“I find that difficult, because our energy system will not change just through renewable energy. It will require biofuels, hydrogen and carbon capture storage. The only companies best placed to actually put these in place are the oil and gas companies. So why exclude them?” “It seems so short-sighted and politically motivated.”
While the Galp CEO says that politically motivated attitudes are not going to bring about a solution, the President of Microsoft pointed out that the world is going to need to produce more energy by 2050, not less.
“You really cannot increase prosperity without increasing energy use. You can make things more energy efficient. We face a massive need to increase energy production at the same time as we reduce carbon emissions and that is a challenge,” said Brad Smith.


Andy Brown revealed that 50% of Galp’s investment (between €800 million and €1Bn) will be going on renewables and low carbon solutions and Galp will reduce its own emissions by 40% by 2030. The energy it produces will reduce carbon intensity by 40% by 2030.
“We will do this by building a renewable energy portfolio We’re the third largest solar energy producer in Iberia, generating 12GW by 2030 and we are going to invest heavily in green hydrogen mainly because we want to change our refinery in Sines from a fossil fuel based energy park to a green park with hydrogen based and bio fuels, and that is a long-term transition”.
The Galp boss also says the company wants to invest in a battery value chain. “Portugal is the No1 lithium source in Europe, it’s very controversial but this is an opportunity; an opportunity for a new industry in Portugal, and an opportunity for Europe to have an end-to-end value chain for something that is probably going to grow 10-fold over the next 10 years”, he explained.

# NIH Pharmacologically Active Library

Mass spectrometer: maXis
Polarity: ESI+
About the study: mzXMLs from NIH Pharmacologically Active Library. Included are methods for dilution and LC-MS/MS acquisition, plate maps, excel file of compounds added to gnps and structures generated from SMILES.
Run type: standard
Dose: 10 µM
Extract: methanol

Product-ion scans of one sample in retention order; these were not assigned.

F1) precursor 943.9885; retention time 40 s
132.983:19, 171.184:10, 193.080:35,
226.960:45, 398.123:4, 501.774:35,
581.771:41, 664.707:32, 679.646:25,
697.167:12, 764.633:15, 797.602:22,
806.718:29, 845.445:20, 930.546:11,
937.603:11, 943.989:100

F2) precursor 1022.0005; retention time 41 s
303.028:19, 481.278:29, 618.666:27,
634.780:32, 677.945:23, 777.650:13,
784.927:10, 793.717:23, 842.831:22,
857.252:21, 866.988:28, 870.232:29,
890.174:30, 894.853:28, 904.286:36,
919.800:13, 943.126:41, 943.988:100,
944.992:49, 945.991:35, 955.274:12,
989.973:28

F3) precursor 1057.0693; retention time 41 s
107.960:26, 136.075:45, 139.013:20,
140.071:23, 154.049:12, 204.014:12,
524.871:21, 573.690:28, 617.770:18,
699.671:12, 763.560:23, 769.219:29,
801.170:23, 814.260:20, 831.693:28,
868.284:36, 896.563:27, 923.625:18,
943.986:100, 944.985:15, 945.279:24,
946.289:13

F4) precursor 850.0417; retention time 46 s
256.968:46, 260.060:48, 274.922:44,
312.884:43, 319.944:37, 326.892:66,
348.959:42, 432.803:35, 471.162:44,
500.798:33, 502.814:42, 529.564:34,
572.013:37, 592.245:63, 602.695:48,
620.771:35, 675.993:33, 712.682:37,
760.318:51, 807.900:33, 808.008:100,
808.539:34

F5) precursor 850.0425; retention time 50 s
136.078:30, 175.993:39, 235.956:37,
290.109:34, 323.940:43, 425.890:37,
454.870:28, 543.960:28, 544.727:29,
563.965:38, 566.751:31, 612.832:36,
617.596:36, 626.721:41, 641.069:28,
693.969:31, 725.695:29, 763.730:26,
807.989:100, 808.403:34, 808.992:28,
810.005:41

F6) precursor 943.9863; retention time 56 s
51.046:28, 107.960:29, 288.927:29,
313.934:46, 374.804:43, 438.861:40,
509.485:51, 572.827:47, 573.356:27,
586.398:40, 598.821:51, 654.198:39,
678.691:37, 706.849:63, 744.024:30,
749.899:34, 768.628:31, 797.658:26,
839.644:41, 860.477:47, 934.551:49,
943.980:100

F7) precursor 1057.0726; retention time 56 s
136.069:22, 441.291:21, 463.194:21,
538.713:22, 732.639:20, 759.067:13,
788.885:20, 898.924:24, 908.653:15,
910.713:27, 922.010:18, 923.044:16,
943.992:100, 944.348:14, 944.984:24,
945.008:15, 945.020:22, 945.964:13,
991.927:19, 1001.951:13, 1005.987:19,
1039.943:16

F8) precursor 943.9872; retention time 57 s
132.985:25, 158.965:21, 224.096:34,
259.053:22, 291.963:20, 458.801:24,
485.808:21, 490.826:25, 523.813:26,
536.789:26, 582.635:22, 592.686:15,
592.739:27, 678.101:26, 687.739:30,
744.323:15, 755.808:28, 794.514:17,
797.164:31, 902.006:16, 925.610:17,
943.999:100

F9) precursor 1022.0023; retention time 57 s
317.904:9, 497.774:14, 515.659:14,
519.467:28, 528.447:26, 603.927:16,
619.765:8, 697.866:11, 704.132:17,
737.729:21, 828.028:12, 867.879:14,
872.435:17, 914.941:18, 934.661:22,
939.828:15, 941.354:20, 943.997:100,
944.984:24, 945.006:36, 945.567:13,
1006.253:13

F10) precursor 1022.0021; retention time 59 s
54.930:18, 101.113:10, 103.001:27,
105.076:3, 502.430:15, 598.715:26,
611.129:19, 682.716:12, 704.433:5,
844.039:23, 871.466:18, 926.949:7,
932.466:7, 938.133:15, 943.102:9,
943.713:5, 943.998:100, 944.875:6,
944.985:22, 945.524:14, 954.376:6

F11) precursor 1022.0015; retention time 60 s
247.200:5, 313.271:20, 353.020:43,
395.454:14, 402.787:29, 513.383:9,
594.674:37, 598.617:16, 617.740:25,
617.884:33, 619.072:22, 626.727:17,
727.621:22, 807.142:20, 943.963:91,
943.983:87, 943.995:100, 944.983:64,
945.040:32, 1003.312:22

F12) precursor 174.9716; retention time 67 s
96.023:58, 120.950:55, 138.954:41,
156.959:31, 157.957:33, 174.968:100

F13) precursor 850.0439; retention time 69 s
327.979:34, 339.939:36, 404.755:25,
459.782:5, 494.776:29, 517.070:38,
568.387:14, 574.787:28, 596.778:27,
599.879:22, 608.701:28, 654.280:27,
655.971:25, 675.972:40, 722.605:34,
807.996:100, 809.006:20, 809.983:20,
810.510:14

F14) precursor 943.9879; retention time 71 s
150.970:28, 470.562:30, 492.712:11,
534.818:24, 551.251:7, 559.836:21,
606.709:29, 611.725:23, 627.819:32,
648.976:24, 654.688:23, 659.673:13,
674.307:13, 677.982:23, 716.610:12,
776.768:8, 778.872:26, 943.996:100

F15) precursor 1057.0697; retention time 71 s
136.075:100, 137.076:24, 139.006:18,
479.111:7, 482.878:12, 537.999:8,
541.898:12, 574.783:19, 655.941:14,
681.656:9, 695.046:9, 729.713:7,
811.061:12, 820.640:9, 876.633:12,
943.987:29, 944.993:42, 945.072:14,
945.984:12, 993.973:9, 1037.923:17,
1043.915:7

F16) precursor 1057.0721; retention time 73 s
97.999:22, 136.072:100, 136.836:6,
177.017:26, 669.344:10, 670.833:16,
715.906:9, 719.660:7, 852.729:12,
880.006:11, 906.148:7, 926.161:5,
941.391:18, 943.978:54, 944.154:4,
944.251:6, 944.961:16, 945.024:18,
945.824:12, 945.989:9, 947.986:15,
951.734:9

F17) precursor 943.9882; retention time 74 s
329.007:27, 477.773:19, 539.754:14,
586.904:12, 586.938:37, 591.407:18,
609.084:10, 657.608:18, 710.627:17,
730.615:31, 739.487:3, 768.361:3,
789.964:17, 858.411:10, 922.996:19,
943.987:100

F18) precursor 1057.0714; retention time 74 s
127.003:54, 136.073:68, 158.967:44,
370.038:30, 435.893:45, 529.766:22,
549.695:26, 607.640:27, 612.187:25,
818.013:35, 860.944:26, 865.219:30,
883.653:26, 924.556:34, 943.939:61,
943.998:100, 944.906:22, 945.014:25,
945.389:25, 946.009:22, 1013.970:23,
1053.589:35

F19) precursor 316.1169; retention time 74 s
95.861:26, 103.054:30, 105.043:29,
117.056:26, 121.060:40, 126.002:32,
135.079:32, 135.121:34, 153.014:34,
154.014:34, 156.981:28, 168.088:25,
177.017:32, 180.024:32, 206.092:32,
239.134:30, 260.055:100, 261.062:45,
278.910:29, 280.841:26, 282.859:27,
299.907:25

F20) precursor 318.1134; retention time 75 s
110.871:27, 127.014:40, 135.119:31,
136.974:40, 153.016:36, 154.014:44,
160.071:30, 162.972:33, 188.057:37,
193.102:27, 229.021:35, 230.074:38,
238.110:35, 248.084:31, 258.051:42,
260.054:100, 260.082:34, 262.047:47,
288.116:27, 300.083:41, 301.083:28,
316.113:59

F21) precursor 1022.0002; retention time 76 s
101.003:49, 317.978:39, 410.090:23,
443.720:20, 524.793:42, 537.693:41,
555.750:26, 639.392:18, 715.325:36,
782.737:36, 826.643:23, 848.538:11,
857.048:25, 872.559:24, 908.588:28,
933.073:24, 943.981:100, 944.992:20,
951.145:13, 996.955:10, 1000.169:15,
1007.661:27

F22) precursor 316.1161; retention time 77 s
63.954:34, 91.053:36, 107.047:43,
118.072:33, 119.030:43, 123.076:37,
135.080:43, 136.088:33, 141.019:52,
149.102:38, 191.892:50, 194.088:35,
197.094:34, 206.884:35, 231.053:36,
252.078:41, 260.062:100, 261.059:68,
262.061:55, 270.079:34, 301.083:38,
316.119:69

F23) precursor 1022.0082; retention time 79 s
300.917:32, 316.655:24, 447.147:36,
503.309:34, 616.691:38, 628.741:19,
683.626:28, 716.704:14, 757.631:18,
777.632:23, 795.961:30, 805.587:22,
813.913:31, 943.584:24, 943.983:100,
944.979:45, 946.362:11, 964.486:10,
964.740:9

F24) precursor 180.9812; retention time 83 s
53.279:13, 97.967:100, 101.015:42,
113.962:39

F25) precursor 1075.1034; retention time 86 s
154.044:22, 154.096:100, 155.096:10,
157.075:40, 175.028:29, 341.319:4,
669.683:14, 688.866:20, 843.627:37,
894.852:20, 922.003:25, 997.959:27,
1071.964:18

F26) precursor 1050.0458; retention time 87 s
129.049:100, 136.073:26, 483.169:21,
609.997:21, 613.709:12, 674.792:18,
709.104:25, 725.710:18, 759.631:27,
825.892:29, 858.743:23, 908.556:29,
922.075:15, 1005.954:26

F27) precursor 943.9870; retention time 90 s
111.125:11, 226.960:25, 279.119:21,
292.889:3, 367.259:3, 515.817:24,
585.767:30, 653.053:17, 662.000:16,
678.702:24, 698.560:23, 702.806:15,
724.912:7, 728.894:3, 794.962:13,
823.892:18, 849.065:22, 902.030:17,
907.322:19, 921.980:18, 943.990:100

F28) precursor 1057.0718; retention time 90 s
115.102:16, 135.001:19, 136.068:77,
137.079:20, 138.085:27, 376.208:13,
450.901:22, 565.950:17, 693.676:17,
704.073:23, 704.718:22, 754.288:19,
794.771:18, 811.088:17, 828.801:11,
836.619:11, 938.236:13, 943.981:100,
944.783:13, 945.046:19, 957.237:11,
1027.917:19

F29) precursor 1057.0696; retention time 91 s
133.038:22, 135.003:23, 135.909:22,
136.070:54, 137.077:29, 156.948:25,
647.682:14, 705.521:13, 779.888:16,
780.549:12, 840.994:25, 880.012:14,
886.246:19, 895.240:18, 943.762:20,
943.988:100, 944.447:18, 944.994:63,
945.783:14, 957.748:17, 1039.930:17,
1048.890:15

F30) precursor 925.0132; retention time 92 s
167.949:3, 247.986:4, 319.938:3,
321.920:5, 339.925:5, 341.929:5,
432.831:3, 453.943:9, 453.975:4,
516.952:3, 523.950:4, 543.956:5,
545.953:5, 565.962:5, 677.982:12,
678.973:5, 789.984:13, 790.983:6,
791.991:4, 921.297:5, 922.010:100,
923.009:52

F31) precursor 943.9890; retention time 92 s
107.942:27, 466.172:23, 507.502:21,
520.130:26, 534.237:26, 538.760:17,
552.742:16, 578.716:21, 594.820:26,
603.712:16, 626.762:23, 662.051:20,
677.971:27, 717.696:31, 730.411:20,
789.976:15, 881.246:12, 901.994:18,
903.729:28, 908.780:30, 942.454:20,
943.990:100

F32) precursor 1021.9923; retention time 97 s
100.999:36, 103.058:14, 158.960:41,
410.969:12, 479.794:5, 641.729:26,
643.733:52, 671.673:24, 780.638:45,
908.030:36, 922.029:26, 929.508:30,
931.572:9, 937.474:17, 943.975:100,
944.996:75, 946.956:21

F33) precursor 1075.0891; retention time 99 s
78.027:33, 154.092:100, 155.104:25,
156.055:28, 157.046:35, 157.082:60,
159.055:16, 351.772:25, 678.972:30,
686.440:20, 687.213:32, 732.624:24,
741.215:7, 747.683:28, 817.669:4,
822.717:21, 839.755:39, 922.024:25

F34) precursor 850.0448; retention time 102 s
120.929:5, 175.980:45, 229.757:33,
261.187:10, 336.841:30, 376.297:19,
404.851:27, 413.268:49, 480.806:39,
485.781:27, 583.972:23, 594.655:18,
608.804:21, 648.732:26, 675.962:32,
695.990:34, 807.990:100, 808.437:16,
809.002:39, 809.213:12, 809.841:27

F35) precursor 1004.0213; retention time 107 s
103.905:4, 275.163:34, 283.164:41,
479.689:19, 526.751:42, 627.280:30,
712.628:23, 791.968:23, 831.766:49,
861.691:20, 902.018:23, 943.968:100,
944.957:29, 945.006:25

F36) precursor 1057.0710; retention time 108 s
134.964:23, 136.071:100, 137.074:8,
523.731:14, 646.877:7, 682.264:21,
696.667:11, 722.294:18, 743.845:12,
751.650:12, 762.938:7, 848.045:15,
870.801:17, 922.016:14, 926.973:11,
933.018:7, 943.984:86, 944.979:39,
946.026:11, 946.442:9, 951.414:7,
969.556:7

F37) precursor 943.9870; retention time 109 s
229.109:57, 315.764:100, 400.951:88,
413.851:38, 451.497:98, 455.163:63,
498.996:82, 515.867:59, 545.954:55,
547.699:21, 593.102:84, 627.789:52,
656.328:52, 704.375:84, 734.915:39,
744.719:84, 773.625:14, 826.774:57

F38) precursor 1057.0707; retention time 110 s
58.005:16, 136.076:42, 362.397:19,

Galp is also the largest company in Portugal for Electric Vehicle Charging (EV) and has plans to roll out more EV charging and renewable electricity. “This is our ambition and we know there is going to be a massive change, and Galp will have to go into completely new areas, be more agile, digitally enabled and more open to innovation in order to create the solutions that are needed.
“The energy system is going to have to completely change, and renewables are clearly a big step forward, but that’s only the start. We haven’t touched the hard to bake sectors to make green steel and cement,” said Andy Brown. “This is a complete energy system revolution and Galp wants to be part of it”.
So what is Microsoft doing as far as its part to reducing its carbon footprint? Brad Smith admits the company’s job is so much easier in this respect than Galp’s. He says that by 2030 the company will be carbon negative, water positive and zero waste.
“The biggest issue for a company like Microsoft is our data centres when it comes to carbon. We have an extraordinary number of data centres around the world which are measured by the amount of electricity they consume.
“We have a couple of Gigawatts produced by data centres in country after country around the world and we’ve pledge to get all of them 100% renewable by 2025. What that really means is that we will have power purchase agreements in every country so that we are purchasing on the grid from renewable energy that is equal to the power we consumer in those data centres,” explained the President of Microsoft, Brad Smith.